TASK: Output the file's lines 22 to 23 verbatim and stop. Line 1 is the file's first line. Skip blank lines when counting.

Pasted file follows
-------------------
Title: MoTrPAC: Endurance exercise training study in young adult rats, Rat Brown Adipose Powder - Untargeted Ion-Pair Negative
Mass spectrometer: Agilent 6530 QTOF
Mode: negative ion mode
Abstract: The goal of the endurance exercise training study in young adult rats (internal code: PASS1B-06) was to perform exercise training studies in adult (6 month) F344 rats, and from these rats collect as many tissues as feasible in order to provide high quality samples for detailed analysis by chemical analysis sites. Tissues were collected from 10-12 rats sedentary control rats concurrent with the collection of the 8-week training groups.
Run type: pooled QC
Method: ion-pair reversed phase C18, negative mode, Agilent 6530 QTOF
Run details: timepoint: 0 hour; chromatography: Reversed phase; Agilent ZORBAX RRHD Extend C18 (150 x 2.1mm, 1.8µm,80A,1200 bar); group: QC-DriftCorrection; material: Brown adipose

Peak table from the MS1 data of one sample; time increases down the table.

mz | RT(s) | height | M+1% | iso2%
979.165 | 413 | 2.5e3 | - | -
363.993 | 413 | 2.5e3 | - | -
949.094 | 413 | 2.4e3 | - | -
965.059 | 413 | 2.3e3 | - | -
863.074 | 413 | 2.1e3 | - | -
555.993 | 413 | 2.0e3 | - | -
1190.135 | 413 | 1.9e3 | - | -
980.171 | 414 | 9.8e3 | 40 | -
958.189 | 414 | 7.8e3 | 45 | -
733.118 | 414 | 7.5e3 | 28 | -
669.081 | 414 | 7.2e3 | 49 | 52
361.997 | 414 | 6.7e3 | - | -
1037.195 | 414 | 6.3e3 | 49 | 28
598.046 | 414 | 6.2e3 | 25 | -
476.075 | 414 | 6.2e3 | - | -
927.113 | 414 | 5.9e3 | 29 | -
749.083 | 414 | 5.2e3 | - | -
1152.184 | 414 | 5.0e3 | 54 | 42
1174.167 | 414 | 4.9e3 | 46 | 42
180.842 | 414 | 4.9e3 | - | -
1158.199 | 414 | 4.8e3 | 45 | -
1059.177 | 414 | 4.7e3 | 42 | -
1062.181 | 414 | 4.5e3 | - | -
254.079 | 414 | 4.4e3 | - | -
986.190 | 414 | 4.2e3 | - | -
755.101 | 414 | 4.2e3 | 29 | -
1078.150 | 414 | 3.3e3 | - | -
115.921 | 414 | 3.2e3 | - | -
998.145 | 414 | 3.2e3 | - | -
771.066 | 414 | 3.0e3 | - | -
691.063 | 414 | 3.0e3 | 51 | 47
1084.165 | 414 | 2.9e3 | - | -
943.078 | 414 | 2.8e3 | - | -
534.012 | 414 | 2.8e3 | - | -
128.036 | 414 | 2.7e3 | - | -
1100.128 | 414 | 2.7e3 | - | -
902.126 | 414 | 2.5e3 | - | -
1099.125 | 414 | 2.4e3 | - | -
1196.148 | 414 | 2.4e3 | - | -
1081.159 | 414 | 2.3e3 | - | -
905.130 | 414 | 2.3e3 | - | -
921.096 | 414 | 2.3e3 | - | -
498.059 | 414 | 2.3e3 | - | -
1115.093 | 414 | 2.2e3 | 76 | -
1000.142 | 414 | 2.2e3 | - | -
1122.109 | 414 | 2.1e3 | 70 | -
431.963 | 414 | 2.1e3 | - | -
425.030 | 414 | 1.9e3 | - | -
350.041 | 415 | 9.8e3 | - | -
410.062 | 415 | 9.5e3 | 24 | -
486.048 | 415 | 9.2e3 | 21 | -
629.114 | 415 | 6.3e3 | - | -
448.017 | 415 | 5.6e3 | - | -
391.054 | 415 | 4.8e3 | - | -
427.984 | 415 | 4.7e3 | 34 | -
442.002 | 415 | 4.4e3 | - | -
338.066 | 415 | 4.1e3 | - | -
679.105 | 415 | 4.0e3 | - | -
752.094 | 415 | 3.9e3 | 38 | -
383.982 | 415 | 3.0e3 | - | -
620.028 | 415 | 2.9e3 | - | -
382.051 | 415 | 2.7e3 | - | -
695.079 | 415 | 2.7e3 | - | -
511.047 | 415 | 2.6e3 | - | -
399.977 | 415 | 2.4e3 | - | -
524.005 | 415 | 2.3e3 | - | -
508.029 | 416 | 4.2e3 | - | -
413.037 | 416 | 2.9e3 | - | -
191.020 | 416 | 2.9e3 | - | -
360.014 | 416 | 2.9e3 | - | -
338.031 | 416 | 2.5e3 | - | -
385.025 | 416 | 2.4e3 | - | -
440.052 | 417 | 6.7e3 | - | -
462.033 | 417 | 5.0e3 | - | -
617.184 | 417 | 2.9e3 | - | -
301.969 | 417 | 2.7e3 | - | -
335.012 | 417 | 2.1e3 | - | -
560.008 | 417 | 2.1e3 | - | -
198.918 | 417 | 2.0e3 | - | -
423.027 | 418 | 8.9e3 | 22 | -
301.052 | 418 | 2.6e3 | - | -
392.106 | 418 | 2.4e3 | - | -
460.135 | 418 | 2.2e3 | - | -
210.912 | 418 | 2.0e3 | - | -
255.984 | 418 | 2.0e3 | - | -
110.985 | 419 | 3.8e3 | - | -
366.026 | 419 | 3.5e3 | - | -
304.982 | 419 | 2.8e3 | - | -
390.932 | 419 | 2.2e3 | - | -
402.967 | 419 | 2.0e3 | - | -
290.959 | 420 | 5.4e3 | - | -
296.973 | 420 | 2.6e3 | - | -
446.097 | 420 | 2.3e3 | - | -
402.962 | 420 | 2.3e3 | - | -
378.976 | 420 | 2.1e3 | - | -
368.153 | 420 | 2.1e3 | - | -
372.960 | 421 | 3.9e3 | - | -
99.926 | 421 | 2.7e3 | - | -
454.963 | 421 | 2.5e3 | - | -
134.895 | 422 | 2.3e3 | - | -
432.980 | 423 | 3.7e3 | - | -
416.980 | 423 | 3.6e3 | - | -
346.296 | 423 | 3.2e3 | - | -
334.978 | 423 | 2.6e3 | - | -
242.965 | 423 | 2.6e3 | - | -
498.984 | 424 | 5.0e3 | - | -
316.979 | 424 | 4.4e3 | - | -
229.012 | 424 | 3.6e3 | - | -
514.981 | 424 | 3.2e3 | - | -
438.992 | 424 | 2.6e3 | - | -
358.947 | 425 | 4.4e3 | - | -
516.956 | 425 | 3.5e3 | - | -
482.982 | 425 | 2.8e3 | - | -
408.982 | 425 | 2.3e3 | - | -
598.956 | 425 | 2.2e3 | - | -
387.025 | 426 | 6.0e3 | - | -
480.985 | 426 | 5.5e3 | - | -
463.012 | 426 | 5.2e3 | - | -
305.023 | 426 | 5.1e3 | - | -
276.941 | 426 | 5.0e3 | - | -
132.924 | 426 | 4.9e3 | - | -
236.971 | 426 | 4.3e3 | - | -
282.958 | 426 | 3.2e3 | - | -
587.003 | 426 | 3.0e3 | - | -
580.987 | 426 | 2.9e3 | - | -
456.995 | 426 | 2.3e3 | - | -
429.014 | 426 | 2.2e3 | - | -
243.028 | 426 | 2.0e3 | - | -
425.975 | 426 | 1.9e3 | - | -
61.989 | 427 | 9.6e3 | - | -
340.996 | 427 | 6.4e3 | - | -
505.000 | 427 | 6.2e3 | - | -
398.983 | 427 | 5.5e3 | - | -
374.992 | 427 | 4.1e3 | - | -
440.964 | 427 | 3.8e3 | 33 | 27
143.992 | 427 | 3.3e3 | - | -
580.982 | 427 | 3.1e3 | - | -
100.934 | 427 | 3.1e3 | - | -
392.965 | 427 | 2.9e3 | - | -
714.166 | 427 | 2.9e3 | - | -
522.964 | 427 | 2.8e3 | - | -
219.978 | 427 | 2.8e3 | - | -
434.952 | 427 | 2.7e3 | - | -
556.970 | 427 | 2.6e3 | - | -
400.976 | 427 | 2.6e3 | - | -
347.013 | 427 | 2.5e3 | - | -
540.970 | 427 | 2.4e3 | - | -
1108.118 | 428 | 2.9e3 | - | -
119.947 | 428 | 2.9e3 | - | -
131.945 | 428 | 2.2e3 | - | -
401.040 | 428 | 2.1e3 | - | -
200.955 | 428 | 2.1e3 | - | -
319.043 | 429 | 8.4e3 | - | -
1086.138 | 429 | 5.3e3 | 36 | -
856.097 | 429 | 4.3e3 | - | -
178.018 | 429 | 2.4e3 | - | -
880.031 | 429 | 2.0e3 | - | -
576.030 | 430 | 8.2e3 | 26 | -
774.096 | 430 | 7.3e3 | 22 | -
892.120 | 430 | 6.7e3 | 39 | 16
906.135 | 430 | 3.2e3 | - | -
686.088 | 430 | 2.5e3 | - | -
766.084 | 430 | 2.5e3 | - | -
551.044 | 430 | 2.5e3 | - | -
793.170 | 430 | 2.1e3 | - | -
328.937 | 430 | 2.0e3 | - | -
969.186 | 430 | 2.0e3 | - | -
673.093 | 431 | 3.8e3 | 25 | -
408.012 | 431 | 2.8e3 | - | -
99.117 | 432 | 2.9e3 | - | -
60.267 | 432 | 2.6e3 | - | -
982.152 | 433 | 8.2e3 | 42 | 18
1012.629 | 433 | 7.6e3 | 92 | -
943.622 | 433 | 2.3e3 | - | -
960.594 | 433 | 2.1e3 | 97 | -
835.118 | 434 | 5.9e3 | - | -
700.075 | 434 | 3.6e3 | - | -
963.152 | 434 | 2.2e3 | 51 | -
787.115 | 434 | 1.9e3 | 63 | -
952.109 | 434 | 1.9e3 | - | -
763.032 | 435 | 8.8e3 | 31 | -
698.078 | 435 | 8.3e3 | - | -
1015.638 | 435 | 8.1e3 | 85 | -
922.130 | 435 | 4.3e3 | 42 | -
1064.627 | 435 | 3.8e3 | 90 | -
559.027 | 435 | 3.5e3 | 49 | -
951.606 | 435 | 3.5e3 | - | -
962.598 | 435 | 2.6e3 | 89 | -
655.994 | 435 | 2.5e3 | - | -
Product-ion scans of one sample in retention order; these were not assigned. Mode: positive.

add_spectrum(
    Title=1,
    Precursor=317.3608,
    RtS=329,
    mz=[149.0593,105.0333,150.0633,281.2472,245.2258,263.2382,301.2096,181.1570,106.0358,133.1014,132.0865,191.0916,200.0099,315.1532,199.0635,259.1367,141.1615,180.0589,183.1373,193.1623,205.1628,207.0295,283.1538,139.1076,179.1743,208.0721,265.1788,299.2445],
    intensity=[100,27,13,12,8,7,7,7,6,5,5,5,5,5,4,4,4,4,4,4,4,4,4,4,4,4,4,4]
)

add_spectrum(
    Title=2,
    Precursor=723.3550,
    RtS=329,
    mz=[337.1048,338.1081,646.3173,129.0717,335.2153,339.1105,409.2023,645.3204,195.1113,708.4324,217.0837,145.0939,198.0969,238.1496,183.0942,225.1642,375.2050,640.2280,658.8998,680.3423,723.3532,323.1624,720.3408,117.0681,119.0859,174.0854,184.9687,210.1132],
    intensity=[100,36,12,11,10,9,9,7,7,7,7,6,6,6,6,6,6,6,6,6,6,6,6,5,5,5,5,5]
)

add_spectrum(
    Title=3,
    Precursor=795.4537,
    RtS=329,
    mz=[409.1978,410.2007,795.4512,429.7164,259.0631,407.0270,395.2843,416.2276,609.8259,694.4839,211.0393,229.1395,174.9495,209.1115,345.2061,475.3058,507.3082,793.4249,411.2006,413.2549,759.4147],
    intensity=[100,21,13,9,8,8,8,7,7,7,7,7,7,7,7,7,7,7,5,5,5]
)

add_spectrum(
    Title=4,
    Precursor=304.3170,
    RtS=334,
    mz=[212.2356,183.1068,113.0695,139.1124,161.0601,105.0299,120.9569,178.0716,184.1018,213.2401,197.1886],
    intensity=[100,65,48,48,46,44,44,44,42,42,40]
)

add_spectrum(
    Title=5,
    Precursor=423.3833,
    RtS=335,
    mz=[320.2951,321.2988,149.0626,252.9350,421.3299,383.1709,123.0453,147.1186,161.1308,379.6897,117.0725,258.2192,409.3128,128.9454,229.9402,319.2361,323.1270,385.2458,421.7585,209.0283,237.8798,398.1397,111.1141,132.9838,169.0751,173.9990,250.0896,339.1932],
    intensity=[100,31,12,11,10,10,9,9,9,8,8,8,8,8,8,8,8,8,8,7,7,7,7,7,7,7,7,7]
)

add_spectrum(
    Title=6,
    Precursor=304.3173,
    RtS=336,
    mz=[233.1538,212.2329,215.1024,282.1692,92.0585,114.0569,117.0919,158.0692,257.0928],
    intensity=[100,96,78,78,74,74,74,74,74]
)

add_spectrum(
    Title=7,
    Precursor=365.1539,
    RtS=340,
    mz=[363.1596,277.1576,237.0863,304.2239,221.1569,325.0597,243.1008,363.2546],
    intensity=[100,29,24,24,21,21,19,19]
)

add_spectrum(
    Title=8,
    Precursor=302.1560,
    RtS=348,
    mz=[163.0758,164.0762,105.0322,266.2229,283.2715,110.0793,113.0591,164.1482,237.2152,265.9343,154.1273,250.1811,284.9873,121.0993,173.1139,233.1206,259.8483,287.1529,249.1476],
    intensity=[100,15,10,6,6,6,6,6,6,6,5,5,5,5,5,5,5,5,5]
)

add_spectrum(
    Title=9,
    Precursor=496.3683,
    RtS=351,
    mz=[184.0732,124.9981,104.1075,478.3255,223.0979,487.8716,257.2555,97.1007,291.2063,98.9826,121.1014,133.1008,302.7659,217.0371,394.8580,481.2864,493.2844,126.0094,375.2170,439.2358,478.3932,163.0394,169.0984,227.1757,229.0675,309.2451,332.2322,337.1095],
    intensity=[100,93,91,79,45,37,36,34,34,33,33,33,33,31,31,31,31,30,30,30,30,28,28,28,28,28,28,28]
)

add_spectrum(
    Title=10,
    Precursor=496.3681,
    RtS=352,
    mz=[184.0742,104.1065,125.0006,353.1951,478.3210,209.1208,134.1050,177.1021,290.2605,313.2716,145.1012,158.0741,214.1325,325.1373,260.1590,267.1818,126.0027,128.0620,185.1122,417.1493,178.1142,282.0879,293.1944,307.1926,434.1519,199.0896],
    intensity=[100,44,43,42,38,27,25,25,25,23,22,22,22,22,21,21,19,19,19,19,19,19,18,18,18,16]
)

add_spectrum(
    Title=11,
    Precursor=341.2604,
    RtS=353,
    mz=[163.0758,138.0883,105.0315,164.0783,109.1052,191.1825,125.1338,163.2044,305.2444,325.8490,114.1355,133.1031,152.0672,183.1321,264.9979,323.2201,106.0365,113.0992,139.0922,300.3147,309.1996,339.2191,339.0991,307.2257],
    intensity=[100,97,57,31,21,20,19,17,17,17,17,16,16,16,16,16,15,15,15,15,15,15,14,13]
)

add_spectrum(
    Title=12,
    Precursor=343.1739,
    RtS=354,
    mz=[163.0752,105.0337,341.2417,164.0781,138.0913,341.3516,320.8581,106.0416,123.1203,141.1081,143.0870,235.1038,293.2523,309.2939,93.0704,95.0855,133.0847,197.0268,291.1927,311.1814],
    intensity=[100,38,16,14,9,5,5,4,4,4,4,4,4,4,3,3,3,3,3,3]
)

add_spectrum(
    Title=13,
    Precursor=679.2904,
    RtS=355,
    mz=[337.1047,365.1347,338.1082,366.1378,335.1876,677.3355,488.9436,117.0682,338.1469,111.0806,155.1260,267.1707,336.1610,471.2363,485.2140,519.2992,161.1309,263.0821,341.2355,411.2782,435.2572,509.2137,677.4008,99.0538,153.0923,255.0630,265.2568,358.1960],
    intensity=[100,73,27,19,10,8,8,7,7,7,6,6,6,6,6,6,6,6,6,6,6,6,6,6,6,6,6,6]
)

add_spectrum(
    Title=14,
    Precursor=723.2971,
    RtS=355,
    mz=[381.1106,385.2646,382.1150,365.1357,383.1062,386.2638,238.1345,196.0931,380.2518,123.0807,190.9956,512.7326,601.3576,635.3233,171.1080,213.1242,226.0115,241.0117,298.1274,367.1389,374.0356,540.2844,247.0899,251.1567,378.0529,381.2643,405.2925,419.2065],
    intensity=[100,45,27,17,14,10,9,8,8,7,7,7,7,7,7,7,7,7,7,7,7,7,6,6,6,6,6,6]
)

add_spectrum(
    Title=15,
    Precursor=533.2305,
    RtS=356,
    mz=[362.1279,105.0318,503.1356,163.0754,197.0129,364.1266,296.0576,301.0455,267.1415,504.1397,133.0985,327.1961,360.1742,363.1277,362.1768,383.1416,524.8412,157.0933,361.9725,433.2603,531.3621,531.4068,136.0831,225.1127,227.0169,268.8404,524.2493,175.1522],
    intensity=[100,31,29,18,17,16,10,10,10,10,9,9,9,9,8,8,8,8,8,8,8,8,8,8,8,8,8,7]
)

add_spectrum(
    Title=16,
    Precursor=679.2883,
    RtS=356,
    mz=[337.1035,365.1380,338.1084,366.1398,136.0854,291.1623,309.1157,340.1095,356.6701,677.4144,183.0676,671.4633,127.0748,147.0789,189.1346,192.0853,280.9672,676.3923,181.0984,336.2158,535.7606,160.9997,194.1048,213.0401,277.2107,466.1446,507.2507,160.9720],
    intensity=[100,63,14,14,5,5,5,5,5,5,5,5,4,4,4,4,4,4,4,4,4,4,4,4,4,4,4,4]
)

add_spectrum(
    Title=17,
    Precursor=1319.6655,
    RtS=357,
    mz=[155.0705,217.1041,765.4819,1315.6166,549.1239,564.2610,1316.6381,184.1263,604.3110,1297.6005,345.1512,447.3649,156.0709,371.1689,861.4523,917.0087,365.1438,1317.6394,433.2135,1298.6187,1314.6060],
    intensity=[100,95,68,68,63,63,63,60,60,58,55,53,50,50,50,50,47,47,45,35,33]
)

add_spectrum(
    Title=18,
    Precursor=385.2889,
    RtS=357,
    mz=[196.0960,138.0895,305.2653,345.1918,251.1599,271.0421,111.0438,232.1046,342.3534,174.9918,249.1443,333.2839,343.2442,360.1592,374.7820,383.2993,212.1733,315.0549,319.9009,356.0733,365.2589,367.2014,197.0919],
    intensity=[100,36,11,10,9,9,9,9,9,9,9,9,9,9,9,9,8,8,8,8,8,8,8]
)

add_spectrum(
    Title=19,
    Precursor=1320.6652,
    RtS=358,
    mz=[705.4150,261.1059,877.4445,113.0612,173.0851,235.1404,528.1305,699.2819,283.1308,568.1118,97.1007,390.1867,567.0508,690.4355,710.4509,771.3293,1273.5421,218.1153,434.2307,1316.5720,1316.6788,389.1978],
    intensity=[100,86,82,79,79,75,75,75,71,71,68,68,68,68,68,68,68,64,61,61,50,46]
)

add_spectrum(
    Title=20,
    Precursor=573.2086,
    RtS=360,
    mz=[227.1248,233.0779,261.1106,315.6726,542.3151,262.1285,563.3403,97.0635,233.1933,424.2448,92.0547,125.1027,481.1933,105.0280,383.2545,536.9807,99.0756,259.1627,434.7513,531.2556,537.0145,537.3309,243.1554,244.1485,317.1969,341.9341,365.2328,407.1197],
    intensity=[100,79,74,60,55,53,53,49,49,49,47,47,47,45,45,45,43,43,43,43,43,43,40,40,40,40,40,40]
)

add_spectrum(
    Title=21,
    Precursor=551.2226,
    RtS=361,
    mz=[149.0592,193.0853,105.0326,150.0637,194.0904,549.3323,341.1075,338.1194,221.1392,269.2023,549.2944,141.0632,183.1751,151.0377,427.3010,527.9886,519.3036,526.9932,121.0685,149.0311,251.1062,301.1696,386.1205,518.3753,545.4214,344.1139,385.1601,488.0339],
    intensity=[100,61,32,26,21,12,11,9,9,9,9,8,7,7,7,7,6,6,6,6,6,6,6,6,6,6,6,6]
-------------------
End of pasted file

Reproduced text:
1037.195 | 414 | 6.3e3 | 49 | 28
598.046 | 414 | 6.2e3 | 25 | -